Iraqi Government Officials Meet With Local Leaders




 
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Boots
 
March 6th, 2008  
Team Infidel
 
 

Topic: Iraqi Government Officials Meet With Local Leaders


USA Today
March 6, 2008
Pg. 8
Governors in north seek better supply of fuel, electricity
By Anna Johnson, Associated Press
CAMP SPEICHER, Iraq A lack of fuel, too little electricity and banks without cash these are some of the complaints local governors from northern Iraq aired to Cabinet ministers Wednesday in a rare meeting aimed at trying to unite a divided country and rebuild its devastated infrastructure.
Strained connections between Iraq's national government and provinces have long kept the two at odds. Local authorities often gripe that Baghdad's bureaucracy and political procrastination have stalled economic growth.
Wednesday's meeting, held at a U.S. military base outside Saddam Hussein's hometown of Tikrit, was an attempt to build trust between governors from Iraq's seven northern provinces and Cabinet ministers along with the U.S. military and Iraqi army.
Because violence has declined in Iraq, more attention is shifting to rebuilding and reconciliation, even in northern provinces where al-Qaeda in Iraq retains its strongest presence. The seven districts are among some of the most diverse in Iraq, home to Sunni and Shiite Arabs as well as Kurds.
Maj. Gen. Mark Hertling, the top U.S. commander in northern Iraq, said the timing of the effort is crucial: Jobs must be created to sustain the security gains. "I think we have six months to make a difference. This, today, is the starting point," he said.
Hertling gave a grim prediction if progress is not made. "I'm going to see more soldiers hurt and killed, and we're not going to be able to reduce the number of forces over here because there will be more people out there planting bombs and shooting at people."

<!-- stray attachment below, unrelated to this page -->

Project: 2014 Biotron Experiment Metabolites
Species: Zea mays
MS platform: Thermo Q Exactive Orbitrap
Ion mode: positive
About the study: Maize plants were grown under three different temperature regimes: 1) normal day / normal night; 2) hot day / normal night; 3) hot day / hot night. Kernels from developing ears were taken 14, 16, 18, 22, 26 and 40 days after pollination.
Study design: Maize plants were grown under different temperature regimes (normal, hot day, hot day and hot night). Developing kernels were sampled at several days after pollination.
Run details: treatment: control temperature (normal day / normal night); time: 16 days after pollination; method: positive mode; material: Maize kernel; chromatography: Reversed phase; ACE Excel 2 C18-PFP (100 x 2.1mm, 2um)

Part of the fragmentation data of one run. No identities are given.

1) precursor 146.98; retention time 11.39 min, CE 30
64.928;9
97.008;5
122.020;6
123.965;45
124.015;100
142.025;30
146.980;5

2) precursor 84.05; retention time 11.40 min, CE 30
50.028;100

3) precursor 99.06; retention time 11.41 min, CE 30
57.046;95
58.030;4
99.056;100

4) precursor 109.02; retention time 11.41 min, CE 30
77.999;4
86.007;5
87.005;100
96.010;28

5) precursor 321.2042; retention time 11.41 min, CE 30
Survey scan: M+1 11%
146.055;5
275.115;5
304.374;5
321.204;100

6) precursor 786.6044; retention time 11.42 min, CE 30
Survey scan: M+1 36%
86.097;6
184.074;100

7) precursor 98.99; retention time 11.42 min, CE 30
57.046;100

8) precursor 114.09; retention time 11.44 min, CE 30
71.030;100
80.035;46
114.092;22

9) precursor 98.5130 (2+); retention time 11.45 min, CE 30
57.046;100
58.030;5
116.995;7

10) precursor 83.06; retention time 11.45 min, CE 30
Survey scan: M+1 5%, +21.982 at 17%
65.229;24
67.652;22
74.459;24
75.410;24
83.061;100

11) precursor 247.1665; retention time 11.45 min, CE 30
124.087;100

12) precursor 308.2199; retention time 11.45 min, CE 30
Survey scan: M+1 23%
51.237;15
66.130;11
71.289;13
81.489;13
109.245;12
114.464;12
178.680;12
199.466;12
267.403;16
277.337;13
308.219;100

During the meeting, Raad Rashid al-Tamimi, the governor of Diyala province, listed his concerns: finishing a fuel distribution plant in Baqouba, increasing electricity capacity and digging irrigation canals.
"We want to use the land, but it's destroyed," al-Tamimi said of his fertile province. "We want Diyala to return to being the country's breadbasket."
Other governors complained that security issues still made it difficult for their banks to get cash from the central banks; food-ration cards are not delivered on time; and corruption at all levels keeps tankers from delivering fuel.
In response, ministers and other Iraqi officials pledged to try to fix problems. Deputy Prime Minister Barham Saleh, the highest-ranking Iraqi official at the meeting, said local authorities will get money and help from Baghdad, but they will be held accountable. "These budgets must be spent according to procedure," he said.
In another effort to help jump-start the failing economy, the Cabinet agreed to allow the Oil Ministry to sign agreements with international oil companies, according to a ministry official who spoke to the Associated Press on condition of anonymity because he was not authorized to release information. The move would help Iraq increase its crude oil output.
The two-year deals would develop five producing fields to add 500,000 barrels per day to the country's 2.4-million-barrel-per-day output. Developing Iraq's oil reserves will help provide funds to rebuild the country.
In December, four major oil companies Royal Dutch Shell, BP, ExxonMobil and Chevron submitted technical and financial proposals for the five oil fields and received counterproposals from the Iraqi side. A month later, representatives from the companies and from Iraq met again in Jordan, and they will hold the third round of talks this month, the official said.
Iraq needs expertise from international oil companies to achieve the Oil Ministry's target of 3 million barrels per day by the end of this year. Iraq has been relying on a Saddam-era natural-resources law until the parliament approves a measure to regulate work by the oil companies and to share Iraq's oil resources among the country's Shiites, Sunni Arabs and Kurds.
 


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